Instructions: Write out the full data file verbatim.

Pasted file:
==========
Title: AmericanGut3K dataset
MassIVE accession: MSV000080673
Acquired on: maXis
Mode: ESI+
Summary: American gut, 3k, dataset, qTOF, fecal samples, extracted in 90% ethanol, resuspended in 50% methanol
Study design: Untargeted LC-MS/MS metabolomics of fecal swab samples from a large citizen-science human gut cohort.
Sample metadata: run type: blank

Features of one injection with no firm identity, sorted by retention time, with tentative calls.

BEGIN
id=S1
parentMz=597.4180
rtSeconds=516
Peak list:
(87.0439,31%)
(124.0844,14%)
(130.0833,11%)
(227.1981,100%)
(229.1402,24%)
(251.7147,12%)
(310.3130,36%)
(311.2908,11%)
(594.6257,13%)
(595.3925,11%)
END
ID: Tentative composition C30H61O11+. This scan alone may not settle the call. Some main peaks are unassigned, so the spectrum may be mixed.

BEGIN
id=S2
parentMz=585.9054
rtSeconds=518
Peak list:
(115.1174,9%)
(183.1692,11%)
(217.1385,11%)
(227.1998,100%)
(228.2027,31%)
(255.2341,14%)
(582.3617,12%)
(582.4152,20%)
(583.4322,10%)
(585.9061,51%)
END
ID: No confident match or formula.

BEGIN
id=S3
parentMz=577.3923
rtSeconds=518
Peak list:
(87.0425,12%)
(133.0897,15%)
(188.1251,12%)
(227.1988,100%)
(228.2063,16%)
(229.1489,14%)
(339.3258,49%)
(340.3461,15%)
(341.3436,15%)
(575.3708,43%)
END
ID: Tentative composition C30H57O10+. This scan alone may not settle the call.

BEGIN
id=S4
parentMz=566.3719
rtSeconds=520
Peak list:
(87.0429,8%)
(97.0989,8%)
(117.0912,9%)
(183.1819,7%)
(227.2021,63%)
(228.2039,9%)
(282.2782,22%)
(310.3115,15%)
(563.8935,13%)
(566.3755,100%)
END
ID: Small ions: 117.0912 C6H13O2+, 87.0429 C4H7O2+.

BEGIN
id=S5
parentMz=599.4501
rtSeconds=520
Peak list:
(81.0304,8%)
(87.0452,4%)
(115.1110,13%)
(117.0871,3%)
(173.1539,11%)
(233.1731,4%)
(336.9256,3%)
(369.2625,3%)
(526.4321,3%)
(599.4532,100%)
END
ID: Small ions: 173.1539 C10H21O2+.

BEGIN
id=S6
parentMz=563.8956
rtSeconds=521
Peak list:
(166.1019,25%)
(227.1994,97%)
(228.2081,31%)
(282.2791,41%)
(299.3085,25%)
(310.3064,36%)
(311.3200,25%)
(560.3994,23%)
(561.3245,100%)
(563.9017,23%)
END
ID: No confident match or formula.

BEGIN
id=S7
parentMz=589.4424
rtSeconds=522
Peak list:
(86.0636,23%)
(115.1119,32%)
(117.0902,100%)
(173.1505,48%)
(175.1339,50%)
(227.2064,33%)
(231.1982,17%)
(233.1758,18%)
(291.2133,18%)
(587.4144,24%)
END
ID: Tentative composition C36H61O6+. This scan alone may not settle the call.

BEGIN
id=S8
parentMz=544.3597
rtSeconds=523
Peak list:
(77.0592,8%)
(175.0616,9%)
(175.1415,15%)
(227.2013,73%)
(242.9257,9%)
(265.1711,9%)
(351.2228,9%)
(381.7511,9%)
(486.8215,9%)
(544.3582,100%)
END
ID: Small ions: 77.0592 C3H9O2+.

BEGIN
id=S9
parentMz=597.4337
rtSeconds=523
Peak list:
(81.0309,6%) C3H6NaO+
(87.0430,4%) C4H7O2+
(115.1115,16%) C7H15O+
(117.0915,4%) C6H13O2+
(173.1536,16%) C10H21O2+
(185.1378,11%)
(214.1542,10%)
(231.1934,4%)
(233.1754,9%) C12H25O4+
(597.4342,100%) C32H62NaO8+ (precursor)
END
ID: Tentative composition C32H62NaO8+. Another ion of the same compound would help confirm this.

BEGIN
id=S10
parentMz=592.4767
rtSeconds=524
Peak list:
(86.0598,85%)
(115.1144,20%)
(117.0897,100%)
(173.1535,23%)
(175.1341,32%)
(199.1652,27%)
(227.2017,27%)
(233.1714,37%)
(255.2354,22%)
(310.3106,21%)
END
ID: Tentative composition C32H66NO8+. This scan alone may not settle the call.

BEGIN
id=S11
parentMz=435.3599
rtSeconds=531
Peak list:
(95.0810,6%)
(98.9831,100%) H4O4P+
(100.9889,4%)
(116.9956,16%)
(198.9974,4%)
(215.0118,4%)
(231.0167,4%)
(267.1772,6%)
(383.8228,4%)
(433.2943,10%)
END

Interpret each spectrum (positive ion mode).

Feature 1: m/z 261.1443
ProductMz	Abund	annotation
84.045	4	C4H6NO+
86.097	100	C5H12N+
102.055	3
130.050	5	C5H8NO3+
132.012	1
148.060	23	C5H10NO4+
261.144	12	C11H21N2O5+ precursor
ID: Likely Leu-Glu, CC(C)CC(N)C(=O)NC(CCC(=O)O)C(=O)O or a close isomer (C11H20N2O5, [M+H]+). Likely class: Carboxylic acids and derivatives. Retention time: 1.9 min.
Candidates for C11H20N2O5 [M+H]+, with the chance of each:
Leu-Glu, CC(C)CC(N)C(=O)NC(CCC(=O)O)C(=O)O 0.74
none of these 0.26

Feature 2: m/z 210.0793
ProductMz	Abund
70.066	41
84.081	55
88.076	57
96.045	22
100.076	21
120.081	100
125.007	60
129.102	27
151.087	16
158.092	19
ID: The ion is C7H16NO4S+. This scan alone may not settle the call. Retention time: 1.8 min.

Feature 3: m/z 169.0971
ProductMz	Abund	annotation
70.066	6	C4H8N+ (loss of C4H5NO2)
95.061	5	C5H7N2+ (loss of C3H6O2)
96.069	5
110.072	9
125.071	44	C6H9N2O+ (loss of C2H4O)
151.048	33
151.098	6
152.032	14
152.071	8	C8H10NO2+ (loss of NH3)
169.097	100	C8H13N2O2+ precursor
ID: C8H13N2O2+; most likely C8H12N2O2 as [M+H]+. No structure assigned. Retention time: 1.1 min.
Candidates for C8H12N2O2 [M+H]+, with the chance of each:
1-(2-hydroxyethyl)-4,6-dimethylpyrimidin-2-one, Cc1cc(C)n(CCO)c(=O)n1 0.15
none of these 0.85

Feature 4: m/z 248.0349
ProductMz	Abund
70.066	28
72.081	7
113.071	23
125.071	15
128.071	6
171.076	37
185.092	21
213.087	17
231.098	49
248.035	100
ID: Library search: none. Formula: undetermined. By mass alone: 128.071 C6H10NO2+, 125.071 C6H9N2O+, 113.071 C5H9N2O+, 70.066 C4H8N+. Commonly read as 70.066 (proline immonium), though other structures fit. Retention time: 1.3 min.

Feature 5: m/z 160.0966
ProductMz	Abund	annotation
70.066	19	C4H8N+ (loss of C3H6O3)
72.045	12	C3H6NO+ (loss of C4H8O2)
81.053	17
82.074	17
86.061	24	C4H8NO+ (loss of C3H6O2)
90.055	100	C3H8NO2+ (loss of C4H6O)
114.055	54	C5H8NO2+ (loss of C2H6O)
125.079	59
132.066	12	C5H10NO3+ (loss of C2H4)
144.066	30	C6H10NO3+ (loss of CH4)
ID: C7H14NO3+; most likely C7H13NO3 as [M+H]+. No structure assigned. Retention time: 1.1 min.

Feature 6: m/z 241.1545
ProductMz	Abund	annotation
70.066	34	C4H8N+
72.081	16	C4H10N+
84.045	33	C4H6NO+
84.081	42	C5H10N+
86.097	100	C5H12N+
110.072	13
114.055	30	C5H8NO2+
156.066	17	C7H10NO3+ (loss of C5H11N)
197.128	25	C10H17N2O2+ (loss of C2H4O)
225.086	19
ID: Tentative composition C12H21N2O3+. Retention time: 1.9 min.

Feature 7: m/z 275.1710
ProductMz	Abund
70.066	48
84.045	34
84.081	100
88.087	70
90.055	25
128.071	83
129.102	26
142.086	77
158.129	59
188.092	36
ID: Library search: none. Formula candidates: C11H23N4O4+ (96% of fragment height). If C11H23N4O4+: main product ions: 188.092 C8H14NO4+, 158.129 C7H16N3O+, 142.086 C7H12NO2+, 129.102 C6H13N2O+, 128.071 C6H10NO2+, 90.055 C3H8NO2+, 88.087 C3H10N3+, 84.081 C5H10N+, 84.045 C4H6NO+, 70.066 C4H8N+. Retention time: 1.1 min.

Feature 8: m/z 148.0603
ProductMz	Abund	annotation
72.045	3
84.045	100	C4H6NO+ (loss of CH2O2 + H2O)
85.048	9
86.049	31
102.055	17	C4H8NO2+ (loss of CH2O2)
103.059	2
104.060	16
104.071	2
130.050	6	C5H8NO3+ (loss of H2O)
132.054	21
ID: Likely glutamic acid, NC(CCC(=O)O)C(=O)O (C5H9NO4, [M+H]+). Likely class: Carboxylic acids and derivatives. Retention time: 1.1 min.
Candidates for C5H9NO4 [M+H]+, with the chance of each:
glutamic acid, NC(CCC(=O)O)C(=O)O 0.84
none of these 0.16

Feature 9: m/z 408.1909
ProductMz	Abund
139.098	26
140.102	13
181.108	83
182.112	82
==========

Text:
Title: AmericanGut3K dataset
MassIVE accession: MSV000080673
Acquired on: maXis
Mode: ESI+
Summary: American gut, 3k, dataset, qTOF, fecal samples, extracted in 90% ethanol, resuspended in 50% methanol
Study design: Untargeted LC-MS/MS metabolomics of fecal swab samples from a large citizen-science human gut cohort.
Sample metadata: run type: blank

Features of one injection with no firm identity, sorted by retention time, with tentative calls.

BEGIN
id=S1
parentMz=597.4180
rtSeconds=516
Peak list:
(87.0439,31%)
(124.0844,14%)
(130.0833,11%)
(227.1981,100%)
(229.1402,24%)
(251.7147,12%)
(310.3130,36%)
(311.2908,11%)
(594.6257,13%)
(595.3925,11%)
END
ID: Tentative composition C30H61O11+. This scan alone may not settle the call. Some main peaks are unassigned, so the spectrum may be mixed.

BEGIN
id=S2
parentMz=585.9054
rtSeconds=518
Peak list:
(115.1174,9%)
(183.1692,11%)
(217.1385,11%)
(227.1998,100%)
(228.2027,31%)
(255.2341,14%)
(582.3617,12%)
(582.4152,20%)
(583.4322,10%)
(585.9061,51%)
END
ID: No confident match or formula.

BEGIN
id=S3
parentMz=577.3923
rtSeconds=518
Peak list:
(87.0425,12%)
(133.0897,15%)
(188.1251,12%)
(227.1988,100%)
(228.2063,16%)
(229.1489,14%)
(339.3258,49%)
(340.3461,15%)
(341.3436,15%)
(575.3708,43%)
END
ID: Tentative composition C30H57O10+. This scan alone may not settle the call.

BEGIN
id=S4
parentMz=566.3719
rtSeconds=520
Peak list:
(87.0429,8%)
(97.0989,8%)
(117.0912,9%)
(183.1819,7%)
(227.2021,63%)
(228.2039,9%)
(282.2782,22%)
(310.3115,15%)
(563.8935,13%)
(566.3755,100%)
END
ID: Small ions: 117.0912 C6H13O2+, 87.0429 C4H7O2+.

BEGIN
id=S5
parentMz=599.4501
rtSeconds=520
Peak list:
(81.0304,8%)
(87.0452,4%)
(115.1110,13%)
(117.0871,3%)
(173.1539,11%)
(233.1731,4%)
(336.9256,3%)
(369.2625,3%)
(526.4321,3%)
(599.4532,100%)
END
ID: Small ions: 173.1539 C10H21O2+.

BEGIN
id=S6
parentMz=563.8956
rtSeconds=521
Peak list:
(166.1019,25%)
(227.1994,97%)
(228.2081,31%)
(282.2791,41%)
(299.3085,25%)
(310.3064,36%)
(311.3200,25%)
(560.3994,23%)
(561.3245,100%)
(563.9017,23%)
END
ID: No confident match or formula.

BEGIN
id=S7
parentMz=589.4424
rtSeconds=522
Peak list:
(86.0636,23%)
(115.1119,32%)
(117.0902,100%)
(173.1505,48%)
(175.1339,50%)
(227.2064,33%)
(231.1982,17%)
(233.1758,18%)
(291.2133,18%)
(587.4144,24%)
END
ID: Tentative composition C36H61O6+. This scan alone may not settle the call.

BEGIN
id=S8
parentMz=544.3597
rtSeconds=523
Peak list:
(77.0592,8%)
(175.0616,9%)
(175.1415,15%)
(227.2013,73%)
(242.9257,9%)
(265.1711,9%)
(351.2228,9%)
(381.7511,9%)
(486.8215,9%)
(544.3582,100%)
END
ID: Small ions: 77.0592 C3H9O2+.

BEGIN
id=S9
parentMz=597.4337
rtSeconds=523
Peak list:
(81.0309,6%) C3H6NaO+
(87.0430,4%) C4H7O2+
(115.1115,16%) C7H15O+
(117.0915,4%) C6H13O2+
(173.1536,16%) C10H21O2+
(185.1378,11%)
(214.1542,10%)
(231.1934,4%)
(233.1754,9%) C12H25O4+
(597.4342,100%) C32H62NaO8+ (precursor)
END
ID: Tentative composition C32H62NaO8+. Another ion of the same compound would help confirm this.

BEGIN
id=S10
parentMz=592.4767
rtSeconds=524
Peak list:
(86.0598,85%)
(115.1144,20%)
(117.0897,100%)
(173.1535,23%)
(175.1341,32%)
(199.1652,27%)
(227.2017,27%)
(233.1714,37%)
(255.2354,22%)
(310.3106,21%)
END
ID: Tentative composition C32H66NO8+. This scan alone may not settle the call.

BEGIN
id=S11
parentMz=435.3599
rtSeconds=531
Peak list:
(95.0810,6%)
(98.9831,100%) H4O4P+
(100.9889,4%)
(116.9956,16%)
(198.9974,4%)
(215.0118,4%)
(231.0167,4%)
(267.1772,6%)
(383.8228,4%)
(433.2943,10%)
END

Interpret each spectrum (positive ion mode).

Feature 1: m/z 261.1443
ProductMz	Abund	annotation
84.045	4	C4H6NO+
86.097	100	C5H12N+
102.055	3
130.050	5	C5H8NO3+
132.012	1
148.060	23	C5H10NO4+
261.144	12	C11H21N2O5+ precursor
ID: Likely Leu-Glu, CC(C)CC(N)C(=O)NC(CCC(=O)O)C(=O)O or a close isomer (C11H20N2O5, [M+H]+). Likely class: Carboxylic acids and derivatives. Retention time: 1.9 min.
Candidates for C11H20N2O5 [M+H]+, with the chance of each:
Leu-Glu, CC(C)CC(N)C(=O)NC(CCC(=O)O)C(=O)O 0.74
none of these 0.26

Feature 2: m/z 210.0793
ProductMz	Abund
70.066	41
84.081	55
88.076	57
96.045	22
100.076	21
120.081	100
125.007	60
129.102	27
151.087	16
158.092	19
ID: The ion is C7H16NO4S+. This scan alone may not settle the call. Retention time: 1.8 min.

Feature 3: m/z 169.0971
ProductMz	Abund	annotation
70.066	6	C4H8N+ (loss of C4H5NO2)
95.061	5	C5H7N2+ (loss of C3H6O2)
96.069	5
110.072	9
125.071	44	C6H9N2O+ (loss of C2H4O)
151.048	33
151.098	6
152.032	14
152.071	8	C8H10NO2+ (loss of NH3)
169.097	100	C8H13N2O2+ precursor
ID: C8H13N2O2+; most likely C8H12N2O2 as [M+H]+. No structure assigned. Retention time: 1.1 min.
Candidates for C8H12N2O2 [M+H]+, with the chance of each:
1-(2-hydroxyethyl)-4,6-dimethylpyrimidin-2-one, Cc1cc(C)n(CCO)c(=O)n1 0.15
none of these 0.85

Feature 4: m/z 248.0349
ProductMz	Abund
70.066	28
72.081	7
113.071	23
125.071	15
128.071	6
171.076	37
185.092	21
213.087	17
231.098	49
248.035	100
ID: Library search: none. Formula: undetermined. By mass alone: 128.071 C6H10NO2+, 125.071 C6H9N2O+, 113.071 C5H9N2O+, 70.066 C4H8N+. Commonly read as 70.066 (proline immonium), though other structures fit. Retention time: 1.3 min.

Feature 5: m/z 160.0966
ProductMz	Abund	annotation
70.066	19	C4H8N+ (loss of C3H6O3)
72.045	12	C3H6NO+ (loss of C4H8O2)
81.053	17
82.074	17
86.061	24	C4H8NO+ (loss of C3H6O2)
90.055	100	C3H8NO2+ (loss of C4H6O)
114.055	54	C5H8NO2+ (loss of C2H6O)
125.079	59
132.066	12	C5H10NO3+ (loss of C2H4)
144.066	30	C6H10NO3+ (loss of CH4)
ID: C7H14NO3+; most likely C7H13NO3 as [M+H]+. No structure assigned. Retention time: 1.1 min.

Feature 6: m/z 241.1545
ProductMz	Abund	annotation
70.066	34	C4H8N+
72.081	16	C4H10N+
84.045	33	C4H6NO+
84.081	42	C5H10N+
86.097	100	C5H12N+
110.072	13
114.055	30	C5H8NO2+
156.066	17	C7H10NO3+ (loss of C5H11N)
197.128	25	C10H17N2O2+ (loss of C2H4O)
225.086	19
ID: Tentative composition C12H21N2O3+. Retention time: 1.9 min.

Feature 7: m/z 275.1710
ProductMz	Abund
70.066	48
84.045	34
84.081	100
88.087	70
90.055	25
128.071	83
129.102	26
142.086	77
158.129	59
188.092	36
ID: Library search: none. Formula candidates: C11H23N4O4+ (96% of fragment height). If C11H23N4O4+: main product ions: 188.092 C8H14NO4+, 158.129 C7H16N3O+, 142.086 C7H12NO2+, 129.102 C6H13N2O+, 128.071 C6H10NO2+, 90.055 C3H8NO2+, 88.087 C3H10N3+, 84.081 C5H10N+, 84.045 C4H6NO+, 70.066 C4H8N+. Retention time: 1.1 min.

Feature 8: m/z 148.0603
ProductMz	Abund	annotation
72.045	3
84.045	100	C4H6NO+ (loss of CH2O2 + H2O)
85.048	9
86.049	31
102.055	17	C4H8NO2+ (loss of CH2O2)
103.059	2
104.060	16
104.071	2
130.050	6	C5H8NO3+ (loss of H2O)
132.054	21
ID: Likely glutamic acid, NC(CCC(=O)O)C(=O)O (C5H9NO4, [M+H]+). Likely class: Carboxylic acids and derivatives. Retention time: 1.1 min.
Candidates for C5H9NO4 [M+H]+, with the chance of each:
glutamic acid, NC(CCC(=O)O)C(=O)O 0.84
none of these 0.16

Feature 9: m/z 408.1909
ProductMz	Abund
139.098	26
140.102	13
181.108	83
182.112	82